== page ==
US Supreme Court justices split along unusual ideological lines in a decision holding that the natural gas pipeline conglomerate PennEast could use federal eminent domain powers to seize land owned by the state of New Jersey.
States “surrendered their immunity from the exercise of the federal eminent domain power when they ratified the Constitution,” Chief Justice John Roberts wrote in the majority opinion handed down on Tuesday. Eminent domain allows the government to confiscate property – with “just compensation” – from private or state owners for projects of public use.
While a 5-4 decision is not unusual for the highest court in the land, it usually features the “liberal” justices and their “conservative” counterparts on opposite sides. This time, however, the six conservative-leaning justices and three liberal-leaning ones ended up all over the place.
In what some legal observers described as an “ideologically scrambled lineup,” Roberts was joined by liberals Stephen Breyer and Sonia Sotomayor as well as conservatives Samuel Alito and Brett Kavanaugh. The dissent was written by Justice Amy Coney Barrett, the most recent addition to the court, who was joined by fellow conservatives Clarence Thomas and Neil Gorsuch, as well as the liberal Elena Kagan.
The consortium behind the PennEast pipeline, which would transport as much as one billion cubic feet of natural gas per day from northern Pennsylvania, sought to use eminent domain to obtain several portions of land owned either by the state or the New Jersey Conservation Foundation. New Jersey argued it could not be sued under the doctrine of sovereign immunity. The SCOTUS majority disagreed.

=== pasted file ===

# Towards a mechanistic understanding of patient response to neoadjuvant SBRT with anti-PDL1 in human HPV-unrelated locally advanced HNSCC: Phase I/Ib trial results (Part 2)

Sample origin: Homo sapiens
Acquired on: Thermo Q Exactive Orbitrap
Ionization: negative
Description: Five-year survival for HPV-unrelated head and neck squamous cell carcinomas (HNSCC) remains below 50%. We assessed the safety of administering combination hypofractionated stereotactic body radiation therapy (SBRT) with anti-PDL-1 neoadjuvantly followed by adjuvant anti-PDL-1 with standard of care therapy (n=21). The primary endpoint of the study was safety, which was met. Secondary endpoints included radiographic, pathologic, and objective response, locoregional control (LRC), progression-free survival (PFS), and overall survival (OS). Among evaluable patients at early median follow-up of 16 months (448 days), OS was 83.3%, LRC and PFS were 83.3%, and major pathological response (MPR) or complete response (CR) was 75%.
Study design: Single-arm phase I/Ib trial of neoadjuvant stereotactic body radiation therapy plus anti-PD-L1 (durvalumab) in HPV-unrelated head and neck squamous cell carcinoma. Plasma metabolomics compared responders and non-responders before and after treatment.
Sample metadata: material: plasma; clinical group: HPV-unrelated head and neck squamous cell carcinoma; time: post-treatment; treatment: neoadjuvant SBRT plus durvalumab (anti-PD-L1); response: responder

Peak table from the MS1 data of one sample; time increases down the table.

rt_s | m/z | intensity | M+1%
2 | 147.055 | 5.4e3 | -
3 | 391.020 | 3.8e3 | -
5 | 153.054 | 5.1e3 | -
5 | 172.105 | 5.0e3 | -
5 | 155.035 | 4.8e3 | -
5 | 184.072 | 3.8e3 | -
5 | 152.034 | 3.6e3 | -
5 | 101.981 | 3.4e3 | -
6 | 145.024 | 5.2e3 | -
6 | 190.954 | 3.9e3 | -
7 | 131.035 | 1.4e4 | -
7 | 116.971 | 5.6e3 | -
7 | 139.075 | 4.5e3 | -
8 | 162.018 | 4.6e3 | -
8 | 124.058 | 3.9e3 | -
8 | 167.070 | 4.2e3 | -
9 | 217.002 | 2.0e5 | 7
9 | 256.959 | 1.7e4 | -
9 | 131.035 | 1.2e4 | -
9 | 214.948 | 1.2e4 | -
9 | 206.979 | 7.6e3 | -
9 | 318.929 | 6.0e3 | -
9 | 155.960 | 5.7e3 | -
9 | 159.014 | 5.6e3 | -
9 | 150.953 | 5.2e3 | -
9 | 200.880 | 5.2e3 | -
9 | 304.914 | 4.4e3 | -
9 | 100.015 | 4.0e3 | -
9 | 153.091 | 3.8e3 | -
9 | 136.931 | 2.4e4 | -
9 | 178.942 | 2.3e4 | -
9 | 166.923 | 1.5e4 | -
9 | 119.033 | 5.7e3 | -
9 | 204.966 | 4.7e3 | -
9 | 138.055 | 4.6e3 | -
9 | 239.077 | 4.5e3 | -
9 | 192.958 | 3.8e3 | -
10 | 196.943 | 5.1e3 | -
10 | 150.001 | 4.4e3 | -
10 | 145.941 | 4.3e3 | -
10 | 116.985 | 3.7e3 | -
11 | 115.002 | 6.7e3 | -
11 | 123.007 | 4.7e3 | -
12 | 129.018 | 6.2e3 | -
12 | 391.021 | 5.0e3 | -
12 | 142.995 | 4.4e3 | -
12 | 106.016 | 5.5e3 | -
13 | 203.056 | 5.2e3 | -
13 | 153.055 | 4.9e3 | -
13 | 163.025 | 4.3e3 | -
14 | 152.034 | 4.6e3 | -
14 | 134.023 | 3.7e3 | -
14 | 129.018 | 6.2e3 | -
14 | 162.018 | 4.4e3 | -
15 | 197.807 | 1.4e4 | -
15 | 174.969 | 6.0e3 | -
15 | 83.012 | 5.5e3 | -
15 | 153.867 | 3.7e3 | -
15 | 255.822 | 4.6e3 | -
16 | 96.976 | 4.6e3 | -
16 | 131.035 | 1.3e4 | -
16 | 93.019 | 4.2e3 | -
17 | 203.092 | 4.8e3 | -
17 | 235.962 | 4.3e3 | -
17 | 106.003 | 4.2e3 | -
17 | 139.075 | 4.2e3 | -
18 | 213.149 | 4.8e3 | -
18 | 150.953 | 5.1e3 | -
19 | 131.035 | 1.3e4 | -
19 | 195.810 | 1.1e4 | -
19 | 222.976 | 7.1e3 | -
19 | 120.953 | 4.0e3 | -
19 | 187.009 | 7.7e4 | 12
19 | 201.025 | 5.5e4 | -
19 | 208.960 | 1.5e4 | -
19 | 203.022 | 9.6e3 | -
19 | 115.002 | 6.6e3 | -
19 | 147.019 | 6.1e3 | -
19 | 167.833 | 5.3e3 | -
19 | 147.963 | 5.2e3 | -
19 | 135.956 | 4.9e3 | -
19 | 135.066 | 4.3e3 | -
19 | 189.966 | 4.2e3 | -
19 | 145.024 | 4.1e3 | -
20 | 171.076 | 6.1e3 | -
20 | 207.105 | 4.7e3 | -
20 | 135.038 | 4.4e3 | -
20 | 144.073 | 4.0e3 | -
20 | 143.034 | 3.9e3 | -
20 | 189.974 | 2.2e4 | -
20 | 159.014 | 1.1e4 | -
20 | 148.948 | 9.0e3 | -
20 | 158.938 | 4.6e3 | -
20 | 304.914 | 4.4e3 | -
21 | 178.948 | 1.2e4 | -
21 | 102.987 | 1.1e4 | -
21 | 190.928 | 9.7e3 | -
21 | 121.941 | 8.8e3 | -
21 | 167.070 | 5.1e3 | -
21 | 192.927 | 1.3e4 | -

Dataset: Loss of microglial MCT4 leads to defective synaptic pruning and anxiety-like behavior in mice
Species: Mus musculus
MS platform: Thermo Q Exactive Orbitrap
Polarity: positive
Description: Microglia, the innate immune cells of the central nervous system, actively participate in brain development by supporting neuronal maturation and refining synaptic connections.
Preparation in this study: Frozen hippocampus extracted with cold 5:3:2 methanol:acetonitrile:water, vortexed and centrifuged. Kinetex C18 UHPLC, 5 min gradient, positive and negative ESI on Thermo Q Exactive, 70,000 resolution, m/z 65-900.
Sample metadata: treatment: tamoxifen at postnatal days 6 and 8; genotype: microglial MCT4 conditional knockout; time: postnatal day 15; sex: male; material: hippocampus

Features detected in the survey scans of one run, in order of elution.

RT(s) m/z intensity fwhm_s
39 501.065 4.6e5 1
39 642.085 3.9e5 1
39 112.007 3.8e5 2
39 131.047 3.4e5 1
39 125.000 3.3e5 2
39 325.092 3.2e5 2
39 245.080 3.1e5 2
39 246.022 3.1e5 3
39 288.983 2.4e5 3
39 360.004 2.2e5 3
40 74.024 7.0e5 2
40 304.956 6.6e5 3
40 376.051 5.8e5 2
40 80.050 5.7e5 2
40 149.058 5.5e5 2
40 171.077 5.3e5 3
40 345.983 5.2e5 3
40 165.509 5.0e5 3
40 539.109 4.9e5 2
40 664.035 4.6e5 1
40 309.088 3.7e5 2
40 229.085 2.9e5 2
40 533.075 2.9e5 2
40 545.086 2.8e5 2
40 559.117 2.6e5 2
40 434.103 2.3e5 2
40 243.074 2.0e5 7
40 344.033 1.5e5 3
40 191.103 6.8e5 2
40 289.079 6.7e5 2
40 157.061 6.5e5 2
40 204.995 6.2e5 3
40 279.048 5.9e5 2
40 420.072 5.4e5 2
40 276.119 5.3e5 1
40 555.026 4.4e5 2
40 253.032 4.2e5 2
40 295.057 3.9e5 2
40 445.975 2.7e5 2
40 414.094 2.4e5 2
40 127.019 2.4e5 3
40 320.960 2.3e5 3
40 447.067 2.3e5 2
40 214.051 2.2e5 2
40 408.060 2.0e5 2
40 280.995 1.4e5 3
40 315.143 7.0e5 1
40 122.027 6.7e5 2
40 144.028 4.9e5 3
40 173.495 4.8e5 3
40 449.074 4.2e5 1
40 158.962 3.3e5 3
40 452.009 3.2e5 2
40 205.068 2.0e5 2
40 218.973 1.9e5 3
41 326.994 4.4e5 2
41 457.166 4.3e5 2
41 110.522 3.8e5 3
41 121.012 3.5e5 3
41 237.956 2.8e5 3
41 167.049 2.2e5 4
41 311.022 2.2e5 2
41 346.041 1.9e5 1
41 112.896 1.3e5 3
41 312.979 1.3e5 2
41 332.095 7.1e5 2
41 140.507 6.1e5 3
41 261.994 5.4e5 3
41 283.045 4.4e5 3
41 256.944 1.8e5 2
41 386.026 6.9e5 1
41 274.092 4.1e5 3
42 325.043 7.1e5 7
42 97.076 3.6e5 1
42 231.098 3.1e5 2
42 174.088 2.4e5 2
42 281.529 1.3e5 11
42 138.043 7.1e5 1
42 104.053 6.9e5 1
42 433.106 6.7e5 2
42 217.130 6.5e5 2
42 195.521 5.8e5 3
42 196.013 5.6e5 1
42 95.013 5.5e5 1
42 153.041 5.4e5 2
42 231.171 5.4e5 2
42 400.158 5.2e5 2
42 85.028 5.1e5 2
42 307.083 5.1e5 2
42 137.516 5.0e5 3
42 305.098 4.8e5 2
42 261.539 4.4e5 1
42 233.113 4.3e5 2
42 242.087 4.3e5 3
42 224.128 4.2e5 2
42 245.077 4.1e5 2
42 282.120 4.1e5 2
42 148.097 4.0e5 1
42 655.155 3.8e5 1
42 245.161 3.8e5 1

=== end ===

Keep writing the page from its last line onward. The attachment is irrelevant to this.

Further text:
Roberts pointed to the Natural Gas Act of 1938, amended in 1947, that allowed holders of federal certificates to exercise eminent domain power reserved for the federal government. His opinion said that “structural considerations” support the conclusion that US states consented to federal eminent domain power, even when exercised by “delegatees” such as PennEast.
Barrett argued that this has “no textual, structural, or historical support” and should not be treated differently to any other case under the Commerce Clause of the US Constitution. The court “comes up dry” on any examples of a private party bringing such a suit against a state, she added.
While the decision was met with anger by some Democrats, who objected to building pipelines on climate change grounds, PennEast still has to secure state permits before beginning construction.
The SCOTUS ruling “is not the end of the road in our fight against the PennEast pipeline,” said New Jersey Attorney General Gurbir Grewal. “We still have other, ongoing legal challenges to this proposed pipeline, which is unnecessary and would be destructive to New Jersey lands.”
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